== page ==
Welcome to the Indian stock market. There are two types of investors, one who has full knowledge about the Indian share market and other who are fresher in this field. India seems like a small stock market compares to the United State but on closer examination, you will get the exact same things that you expect from any emerging stock market. Here, we are providing the overview of the Indian stock market that will help investors to get in-depth knowledge about the Indian share market.
Bombay Stock Exchange (BSE) and National Stock Exchange (NSE)
Most of the share trading in the stock market is done in two stock exchanges. One is the Bombay Stock Exchange (BSE) and another is National Stock Exchange (NSE). The BSE has existed since 1875. On the other hand, the NSE was established in 1992 and started trading in 1994. Both exchanges BSE and NSE have the same trading pattern. Almost all the important companies and organization of India are listed on both the exchanges.
1. Trading System
Trading in BSE and NSE is done by an open electronic limit order book, in which the order is matched by the computer. There are no experts or market makers and the whole process is order-driven, which means that the orders are placed by the investors, which automatically match the best limit orders. As a result, the buyers and sellers always remain anonymous. The main advantage of the order driven market is that it brings extra transparency by showing all the purchasing and selling orders in the trading system. However, there is no confirmation or guarantee of execution of the orders in the absence of the market makers and specialists.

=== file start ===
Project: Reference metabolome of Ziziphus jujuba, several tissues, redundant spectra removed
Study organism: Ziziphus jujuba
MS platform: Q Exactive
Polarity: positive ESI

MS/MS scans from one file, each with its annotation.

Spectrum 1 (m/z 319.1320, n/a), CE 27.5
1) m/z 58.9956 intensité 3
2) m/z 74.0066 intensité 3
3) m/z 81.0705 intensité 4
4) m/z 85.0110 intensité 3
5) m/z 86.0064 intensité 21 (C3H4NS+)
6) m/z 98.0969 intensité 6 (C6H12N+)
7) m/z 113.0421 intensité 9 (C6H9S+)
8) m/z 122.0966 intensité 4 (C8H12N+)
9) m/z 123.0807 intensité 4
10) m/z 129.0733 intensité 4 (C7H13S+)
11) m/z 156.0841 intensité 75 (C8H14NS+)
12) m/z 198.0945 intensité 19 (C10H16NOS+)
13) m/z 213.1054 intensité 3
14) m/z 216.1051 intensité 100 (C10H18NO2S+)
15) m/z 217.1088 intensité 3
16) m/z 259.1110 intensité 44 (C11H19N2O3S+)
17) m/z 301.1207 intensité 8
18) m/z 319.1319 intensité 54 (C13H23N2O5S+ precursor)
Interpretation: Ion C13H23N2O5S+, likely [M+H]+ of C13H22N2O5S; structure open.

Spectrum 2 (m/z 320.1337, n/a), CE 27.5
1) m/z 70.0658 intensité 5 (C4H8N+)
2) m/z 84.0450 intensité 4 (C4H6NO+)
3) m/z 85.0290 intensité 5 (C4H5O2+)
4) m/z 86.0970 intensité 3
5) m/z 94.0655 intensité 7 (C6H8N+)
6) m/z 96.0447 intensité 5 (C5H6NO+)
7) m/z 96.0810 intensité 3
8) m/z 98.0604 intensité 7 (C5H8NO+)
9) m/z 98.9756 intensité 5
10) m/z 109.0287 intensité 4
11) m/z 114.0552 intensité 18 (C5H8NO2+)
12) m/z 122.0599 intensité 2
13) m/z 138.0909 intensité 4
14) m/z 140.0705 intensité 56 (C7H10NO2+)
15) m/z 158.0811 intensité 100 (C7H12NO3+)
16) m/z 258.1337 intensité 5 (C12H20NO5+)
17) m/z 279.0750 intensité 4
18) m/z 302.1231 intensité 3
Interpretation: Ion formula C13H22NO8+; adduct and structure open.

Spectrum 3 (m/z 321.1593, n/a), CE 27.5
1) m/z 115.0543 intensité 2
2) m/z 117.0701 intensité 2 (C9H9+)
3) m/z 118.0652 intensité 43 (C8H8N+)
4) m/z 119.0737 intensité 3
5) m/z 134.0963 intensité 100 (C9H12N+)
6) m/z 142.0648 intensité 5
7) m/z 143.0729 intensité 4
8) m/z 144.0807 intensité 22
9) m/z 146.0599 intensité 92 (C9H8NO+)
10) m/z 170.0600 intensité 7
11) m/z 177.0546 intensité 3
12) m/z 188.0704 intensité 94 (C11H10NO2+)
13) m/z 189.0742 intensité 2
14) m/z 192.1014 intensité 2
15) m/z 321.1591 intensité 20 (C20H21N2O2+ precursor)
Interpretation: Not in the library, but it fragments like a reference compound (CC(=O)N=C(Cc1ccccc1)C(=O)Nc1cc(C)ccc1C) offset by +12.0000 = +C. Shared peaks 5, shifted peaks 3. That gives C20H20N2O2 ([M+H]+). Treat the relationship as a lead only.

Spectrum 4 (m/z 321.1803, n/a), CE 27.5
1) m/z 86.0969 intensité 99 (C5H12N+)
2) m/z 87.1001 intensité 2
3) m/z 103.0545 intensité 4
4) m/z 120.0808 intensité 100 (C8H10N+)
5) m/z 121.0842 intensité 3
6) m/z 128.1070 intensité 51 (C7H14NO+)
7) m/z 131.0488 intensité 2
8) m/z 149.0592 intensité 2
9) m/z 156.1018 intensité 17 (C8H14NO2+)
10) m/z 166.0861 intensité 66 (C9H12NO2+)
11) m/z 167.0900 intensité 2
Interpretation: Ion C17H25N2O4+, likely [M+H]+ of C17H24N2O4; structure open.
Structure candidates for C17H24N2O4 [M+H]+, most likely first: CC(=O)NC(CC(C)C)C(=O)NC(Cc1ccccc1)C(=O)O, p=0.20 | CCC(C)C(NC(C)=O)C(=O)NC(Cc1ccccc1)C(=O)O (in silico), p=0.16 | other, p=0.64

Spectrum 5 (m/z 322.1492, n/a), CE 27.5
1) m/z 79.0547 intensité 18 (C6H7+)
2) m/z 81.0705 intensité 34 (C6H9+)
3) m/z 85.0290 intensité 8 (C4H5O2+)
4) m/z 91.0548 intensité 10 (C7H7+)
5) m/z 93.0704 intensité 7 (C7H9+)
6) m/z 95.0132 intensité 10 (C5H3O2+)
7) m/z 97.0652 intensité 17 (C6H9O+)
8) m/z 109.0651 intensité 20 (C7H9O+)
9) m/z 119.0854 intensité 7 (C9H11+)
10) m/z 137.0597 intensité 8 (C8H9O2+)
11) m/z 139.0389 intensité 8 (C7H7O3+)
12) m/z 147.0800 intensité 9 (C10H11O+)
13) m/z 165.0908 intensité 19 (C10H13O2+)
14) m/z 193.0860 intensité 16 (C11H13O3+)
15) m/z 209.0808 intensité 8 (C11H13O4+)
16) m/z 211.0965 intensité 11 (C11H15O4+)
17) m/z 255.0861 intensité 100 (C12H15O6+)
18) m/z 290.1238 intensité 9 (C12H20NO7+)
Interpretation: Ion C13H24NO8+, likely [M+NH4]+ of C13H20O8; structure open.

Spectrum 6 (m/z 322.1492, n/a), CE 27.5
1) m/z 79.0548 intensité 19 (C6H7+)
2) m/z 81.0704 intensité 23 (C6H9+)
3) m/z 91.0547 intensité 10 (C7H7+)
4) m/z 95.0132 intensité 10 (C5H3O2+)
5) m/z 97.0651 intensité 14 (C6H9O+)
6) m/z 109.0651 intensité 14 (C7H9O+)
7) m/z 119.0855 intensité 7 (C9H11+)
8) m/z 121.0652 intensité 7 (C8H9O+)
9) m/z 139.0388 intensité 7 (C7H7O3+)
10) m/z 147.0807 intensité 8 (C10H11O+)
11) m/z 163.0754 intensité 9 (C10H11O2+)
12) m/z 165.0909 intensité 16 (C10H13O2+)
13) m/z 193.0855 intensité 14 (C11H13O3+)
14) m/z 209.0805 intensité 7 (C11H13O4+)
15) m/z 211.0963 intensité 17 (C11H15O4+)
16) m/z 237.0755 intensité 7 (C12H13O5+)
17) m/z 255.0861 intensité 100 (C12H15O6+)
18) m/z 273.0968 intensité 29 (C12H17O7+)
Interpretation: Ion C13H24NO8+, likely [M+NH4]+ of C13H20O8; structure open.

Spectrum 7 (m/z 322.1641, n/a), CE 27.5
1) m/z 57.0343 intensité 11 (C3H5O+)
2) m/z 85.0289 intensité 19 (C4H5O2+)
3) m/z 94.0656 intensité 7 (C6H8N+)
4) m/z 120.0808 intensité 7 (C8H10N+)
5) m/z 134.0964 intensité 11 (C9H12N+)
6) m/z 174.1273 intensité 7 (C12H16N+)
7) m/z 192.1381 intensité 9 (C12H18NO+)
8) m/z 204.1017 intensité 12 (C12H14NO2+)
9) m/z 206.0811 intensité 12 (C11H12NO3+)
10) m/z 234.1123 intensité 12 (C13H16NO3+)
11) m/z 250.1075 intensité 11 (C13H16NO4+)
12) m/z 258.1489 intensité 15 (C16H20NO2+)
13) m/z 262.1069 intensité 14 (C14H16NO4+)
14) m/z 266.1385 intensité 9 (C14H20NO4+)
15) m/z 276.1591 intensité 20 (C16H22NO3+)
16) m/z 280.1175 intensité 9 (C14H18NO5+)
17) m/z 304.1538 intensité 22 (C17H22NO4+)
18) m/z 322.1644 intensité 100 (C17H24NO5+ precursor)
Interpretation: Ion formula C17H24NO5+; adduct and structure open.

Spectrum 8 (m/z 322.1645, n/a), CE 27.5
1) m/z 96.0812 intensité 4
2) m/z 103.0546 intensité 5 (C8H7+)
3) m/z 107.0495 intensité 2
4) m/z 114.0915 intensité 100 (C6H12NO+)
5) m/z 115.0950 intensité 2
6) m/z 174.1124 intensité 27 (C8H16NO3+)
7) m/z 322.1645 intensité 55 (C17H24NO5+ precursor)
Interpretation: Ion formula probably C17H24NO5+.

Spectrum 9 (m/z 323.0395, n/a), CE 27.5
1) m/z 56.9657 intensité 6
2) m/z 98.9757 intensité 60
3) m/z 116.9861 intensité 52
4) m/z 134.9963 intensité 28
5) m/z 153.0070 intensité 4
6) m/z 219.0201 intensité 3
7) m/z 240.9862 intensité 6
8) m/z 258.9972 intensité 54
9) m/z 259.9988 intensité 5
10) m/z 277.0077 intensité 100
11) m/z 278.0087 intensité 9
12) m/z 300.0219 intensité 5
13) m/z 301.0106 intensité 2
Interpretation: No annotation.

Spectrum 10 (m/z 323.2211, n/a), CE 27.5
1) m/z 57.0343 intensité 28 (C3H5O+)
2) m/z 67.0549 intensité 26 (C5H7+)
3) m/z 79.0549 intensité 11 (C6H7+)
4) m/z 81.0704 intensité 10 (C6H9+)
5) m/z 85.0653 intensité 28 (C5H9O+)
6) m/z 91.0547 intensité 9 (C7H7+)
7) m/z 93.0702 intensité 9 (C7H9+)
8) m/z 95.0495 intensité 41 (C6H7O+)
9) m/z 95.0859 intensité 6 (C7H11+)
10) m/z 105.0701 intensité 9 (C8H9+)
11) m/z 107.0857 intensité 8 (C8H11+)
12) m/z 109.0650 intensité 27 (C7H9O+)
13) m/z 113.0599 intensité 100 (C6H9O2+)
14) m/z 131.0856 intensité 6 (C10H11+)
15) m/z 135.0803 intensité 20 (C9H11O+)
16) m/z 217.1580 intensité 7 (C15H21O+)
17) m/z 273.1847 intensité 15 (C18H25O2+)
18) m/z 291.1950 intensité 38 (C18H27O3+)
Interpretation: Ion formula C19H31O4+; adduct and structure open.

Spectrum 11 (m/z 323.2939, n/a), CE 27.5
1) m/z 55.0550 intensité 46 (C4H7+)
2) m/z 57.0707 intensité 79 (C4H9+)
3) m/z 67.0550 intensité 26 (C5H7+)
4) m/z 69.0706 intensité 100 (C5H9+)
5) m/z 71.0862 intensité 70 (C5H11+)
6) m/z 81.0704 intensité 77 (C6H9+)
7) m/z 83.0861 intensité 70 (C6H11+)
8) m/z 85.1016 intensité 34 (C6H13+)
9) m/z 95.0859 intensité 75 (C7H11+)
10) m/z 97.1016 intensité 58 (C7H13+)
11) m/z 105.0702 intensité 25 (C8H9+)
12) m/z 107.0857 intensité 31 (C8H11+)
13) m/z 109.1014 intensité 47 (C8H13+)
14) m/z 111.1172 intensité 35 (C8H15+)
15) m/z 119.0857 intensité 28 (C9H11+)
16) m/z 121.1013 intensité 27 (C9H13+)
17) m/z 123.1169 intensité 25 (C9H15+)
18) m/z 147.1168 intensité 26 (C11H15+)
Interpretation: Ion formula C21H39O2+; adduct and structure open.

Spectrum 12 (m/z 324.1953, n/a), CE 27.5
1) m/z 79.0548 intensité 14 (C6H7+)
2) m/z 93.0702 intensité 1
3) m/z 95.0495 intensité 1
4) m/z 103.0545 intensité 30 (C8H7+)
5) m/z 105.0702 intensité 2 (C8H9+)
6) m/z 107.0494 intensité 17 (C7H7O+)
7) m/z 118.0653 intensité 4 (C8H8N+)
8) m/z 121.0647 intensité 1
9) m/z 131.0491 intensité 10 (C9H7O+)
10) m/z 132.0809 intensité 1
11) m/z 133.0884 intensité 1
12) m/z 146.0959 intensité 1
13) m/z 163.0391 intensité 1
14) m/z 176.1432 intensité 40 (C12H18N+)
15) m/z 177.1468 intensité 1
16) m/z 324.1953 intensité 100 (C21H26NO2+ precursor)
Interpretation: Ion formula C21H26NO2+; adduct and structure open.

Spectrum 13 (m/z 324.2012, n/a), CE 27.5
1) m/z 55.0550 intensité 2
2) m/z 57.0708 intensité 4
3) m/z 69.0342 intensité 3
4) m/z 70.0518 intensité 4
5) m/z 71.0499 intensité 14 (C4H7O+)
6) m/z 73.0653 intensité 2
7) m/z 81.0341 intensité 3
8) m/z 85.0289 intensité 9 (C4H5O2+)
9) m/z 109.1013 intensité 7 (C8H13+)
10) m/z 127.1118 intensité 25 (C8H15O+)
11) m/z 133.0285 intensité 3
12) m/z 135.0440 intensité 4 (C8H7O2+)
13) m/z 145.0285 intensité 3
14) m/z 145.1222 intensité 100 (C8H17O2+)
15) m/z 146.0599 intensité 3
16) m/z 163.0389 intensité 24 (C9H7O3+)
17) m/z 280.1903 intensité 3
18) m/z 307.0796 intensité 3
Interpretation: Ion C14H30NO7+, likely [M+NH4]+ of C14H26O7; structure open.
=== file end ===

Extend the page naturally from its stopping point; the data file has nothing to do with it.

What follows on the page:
2. Settlement Cycle and Trading Hours
The T+2 rolling settlement is followed in equity spot markets. It means that any business or trade that takes place on Monday will be fixed by Wednesday. The trading on the stock exchanges takes place Monday to Friday, between 9:15 am to 3:30 pm, Indian Standard Time (+ 5.5 hours GMT). The delivery of shares should be in dematerialized form and both exchanges have its own clearing house, which serves as the central counterparty and considers all settlement risks.
3. Market Indexes
There are two very famous Indian market indexes named Sensex and Nifty. The Sensex is the largest market index of shares. Another index is the S & P CNX Nifty. This includes shares of 50 firms listed on the NSE, which represent 62% free-float market capitalization of the index. It was built in 1996.
4. Securities Market Regulation
The entire responsibility of the stock market development, supervision and regulation are the Securities and Exchange Board of India (SEBI). The SEBI was formed in 1992 as an independent authority. Since then, Securities and Exchange Board of India (SEBI) has constantly tried to make market rules in line with best market practices. SEBI is well known for imposing the penalty on participants of the market if rules are breached by them.